Tech Tuesday: Firebird
GAINESVILLE, Fla. (WCJB) - A researcher at an Alachua-based tech company is focused on learning about one of our planet’s neighbors.
In this week’s Tech Tuesday, our partners at u-f innovate and scad media tell us what the scientist hopes to learn from the clouds of venus.
Happy Tech Tuesday. I’m Melanie moron here with UF Innovate Accelerate. And today, I’m here in the lab with Dr. Jan Spacek from Firebird. Jan, thank you so much for joining us today.
Thank you for coming.
So what is Firebird?
Firebird is a company that specializes in molecule diagnostics. We are making tools how to detect different pathogens. Most recently we help during the coronavirus epidemic.
So what is your research focused on?
I’m focusing on researching organic chemistry in the clouds of Venus. Clouds of Venus are made out of concentrated sulfuric acid. They are suspended in carbon dioxide, a little bit carbon monoxide atmosphere, and we believe that under UV radiation, under these conditions, you can produce complex organic chemistry, which might answer some of the deepest mysteries we’ve been wondering about Venus since ever we discovered Venus coloration, and we could observe that Venus clouds are slightly yellow.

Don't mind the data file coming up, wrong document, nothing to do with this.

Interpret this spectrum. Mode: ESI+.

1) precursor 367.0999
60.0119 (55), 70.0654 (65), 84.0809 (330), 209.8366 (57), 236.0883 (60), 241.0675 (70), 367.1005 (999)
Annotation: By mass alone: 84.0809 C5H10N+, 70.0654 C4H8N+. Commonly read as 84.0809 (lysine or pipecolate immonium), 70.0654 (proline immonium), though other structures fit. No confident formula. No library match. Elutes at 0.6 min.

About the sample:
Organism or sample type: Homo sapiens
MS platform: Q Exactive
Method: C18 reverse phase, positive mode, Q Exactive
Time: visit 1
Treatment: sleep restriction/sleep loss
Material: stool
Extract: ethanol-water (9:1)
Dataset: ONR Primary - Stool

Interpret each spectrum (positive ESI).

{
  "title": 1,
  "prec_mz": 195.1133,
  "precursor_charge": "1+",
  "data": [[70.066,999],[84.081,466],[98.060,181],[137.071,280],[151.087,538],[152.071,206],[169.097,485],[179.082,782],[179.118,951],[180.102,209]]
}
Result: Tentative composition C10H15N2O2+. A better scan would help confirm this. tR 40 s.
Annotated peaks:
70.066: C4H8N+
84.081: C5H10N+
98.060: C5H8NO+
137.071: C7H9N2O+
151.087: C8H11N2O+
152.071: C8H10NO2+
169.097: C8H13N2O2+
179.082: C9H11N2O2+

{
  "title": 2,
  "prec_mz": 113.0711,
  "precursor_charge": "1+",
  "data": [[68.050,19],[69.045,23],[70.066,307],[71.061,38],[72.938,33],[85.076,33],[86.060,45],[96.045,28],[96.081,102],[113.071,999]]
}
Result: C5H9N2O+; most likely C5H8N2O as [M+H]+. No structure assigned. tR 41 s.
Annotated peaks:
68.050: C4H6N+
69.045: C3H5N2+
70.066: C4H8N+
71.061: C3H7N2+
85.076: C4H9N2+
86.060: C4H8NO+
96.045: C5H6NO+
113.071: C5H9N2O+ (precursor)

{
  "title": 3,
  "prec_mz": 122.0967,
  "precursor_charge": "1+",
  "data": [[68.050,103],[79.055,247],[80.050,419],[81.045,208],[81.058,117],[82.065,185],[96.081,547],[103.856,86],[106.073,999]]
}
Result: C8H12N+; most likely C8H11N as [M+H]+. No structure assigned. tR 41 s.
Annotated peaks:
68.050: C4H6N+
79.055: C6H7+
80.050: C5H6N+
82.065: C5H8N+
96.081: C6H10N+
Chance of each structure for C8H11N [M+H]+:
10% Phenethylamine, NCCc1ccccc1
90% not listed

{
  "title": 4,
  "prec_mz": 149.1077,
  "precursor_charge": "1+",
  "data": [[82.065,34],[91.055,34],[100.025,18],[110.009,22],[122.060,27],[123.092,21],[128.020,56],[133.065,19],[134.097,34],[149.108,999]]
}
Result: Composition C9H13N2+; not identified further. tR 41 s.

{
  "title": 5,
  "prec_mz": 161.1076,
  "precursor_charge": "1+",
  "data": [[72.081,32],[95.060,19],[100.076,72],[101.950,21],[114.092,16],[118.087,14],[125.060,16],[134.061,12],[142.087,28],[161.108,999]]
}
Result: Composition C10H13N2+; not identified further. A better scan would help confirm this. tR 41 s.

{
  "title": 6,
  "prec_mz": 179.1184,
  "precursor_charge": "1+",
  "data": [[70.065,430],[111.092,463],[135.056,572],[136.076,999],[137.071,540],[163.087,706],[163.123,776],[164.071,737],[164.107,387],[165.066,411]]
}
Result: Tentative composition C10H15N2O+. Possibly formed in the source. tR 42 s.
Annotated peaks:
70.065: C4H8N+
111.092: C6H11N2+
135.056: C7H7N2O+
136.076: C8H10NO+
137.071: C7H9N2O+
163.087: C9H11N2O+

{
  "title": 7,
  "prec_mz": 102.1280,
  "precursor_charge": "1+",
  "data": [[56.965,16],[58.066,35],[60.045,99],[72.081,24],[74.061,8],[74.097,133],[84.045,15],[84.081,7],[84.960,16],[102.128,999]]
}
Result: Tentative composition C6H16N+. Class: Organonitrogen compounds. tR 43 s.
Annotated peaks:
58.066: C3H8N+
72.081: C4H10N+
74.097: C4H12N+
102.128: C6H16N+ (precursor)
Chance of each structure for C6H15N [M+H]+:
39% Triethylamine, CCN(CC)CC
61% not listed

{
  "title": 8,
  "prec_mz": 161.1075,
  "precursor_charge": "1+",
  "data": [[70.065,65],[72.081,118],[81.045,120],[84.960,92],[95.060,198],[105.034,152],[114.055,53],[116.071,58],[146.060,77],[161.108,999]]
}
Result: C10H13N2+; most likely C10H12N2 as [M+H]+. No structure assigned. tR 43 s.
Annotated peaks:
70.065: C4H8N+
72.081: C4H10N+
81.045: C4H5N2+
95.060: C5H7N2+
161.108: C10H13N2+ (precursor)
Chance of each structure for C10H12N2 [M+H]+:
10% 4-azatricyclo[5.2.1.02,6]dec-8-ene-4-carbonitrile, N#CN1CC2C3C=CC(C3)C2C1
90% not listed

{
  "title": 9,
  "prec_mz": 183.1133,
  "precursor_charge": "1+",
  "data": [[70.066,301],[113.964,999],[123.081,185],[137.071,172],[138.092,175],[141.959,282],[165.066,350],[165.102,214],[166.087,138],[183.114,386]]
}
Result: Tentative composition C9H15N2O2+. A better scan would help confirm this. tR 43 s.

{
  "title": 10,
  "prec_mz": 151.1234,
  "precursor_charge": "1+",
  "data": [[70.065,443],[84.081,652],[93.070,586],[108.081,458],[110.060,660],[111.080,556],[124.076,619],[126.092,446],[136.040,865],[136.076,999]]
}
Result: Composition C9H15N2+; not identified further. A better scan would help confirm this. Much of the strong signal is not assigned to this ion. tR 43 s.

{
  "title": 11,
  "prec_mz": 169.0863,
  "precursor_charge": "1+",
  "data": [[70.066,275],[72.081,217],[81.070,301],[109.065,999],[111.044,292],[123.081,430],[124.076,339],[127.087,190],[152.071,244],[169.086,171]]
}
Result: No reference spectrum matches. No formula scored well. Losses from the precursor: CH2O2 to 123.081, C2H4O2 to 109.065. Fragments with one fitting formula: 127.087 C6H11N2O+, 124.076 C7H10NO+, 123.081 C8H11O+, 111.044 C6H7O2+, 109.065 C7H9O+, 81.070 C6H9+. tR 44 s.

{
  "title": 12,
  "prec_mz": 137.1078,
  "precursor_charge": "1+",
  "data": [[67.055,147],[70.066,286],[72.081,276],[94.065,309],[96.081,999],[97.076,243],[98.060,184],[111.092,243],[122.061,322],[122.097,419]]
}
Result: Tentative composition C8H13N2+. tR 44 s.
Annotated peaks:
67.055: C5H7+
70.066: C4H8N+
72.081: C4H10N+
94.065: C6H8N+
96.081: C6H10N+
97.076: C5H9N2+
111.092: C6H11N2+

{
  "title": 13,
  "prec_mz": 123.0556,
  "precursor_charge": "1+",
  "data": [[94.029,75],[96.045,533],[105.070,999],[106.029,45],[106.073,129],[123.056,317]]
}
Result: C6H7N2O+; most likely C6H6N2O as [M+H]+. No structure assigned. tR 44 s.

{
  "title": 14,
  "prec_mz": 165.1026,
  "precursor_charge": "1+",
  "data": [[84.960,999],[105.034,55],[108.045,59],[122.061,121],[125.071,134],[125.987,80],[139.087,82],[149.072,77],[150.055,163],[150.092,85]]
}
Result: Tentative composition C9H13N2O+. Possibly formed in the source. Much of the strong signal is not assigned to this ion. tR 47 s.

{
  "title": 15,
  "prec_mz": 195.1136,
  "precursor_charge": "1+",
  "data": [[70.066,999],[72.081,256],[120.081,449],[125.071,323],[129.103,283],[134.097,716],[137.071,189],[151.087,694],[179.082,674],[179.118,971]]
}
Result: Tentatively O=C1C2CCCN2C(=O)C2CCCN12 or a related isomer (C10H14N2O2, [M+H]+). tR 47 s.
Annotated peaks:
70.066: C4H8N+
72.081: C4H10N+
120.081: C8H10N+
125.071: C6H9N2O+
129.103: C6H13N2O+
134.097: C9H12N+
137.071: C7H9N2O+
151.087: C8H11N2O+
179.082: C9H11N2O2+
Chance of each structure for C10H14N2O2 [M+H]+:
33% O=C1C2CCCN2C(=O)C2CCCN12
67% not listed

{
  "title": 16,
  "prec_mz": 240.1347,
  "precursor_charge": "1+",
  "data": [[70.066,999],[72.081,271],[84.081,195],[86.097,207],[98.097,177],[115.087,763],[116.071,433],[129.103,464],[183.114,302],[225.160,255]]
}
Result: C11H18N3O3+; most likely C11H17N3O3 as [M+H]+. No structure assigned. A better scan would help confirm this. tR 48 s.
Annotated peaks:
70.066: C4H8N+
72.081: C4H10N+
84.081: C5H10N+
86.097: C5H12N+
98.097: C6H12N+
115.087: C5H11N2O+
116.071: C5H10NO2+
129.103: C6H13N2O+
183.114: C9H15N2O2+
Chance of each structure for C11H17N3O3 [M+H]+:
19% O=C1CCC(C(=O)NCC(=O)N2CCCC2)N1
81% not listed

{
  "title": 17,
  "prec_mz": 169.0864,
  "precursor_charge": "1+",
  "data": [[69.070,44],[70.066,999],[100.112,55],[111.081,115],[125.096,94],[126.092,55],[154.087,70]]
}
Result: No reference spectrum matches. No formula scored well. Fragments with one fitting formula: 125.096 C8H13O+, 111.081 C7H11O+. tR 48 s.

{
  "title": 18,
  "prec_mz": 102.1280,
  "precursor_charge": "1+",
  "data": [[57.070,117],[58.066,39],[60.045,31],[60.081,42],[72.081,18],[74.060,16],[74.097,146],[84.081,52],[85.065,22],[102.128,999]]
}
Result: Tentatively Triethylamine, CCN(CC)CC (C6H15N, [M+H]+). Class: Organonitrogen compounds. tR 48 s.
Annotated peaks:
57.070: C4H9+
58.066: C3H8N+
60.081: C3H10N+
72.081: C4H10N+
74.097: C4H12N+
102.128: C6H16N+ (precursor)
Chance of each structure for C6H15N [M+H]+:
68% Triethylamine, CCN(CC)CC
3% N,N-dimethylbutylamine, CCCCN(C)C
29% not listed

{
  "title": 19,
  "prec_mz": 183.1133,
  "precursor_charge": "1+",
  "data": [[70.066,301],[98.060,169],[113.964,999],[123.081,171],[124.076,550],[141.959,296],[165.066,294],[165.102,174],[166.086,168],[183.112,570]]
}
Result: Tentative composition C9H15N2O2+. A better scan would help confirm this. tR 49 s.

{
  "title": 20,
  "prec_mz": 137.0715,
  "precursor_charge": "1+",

So why are you so interested in researching Venus?
Venus is a unique environment. The clouds of Venus are formed from concentrated sulfuric acid droplets, which are constantly falling down, being evaporated, and are reforming the cloud. And we believe that these conditions are suitable to form complex organic chemistry that might support metabolism, potentially some kind of very exotic life forms.
And tell us a little bit more about the tool we have back here.
This is an NMR machine. We are using it to identify molecules that we are producing in our experiments to understand what exactly is happening under these conditions.
Thank you so much for watching this week’s episode. I’m Melanie Moron, and we’ll see you next week.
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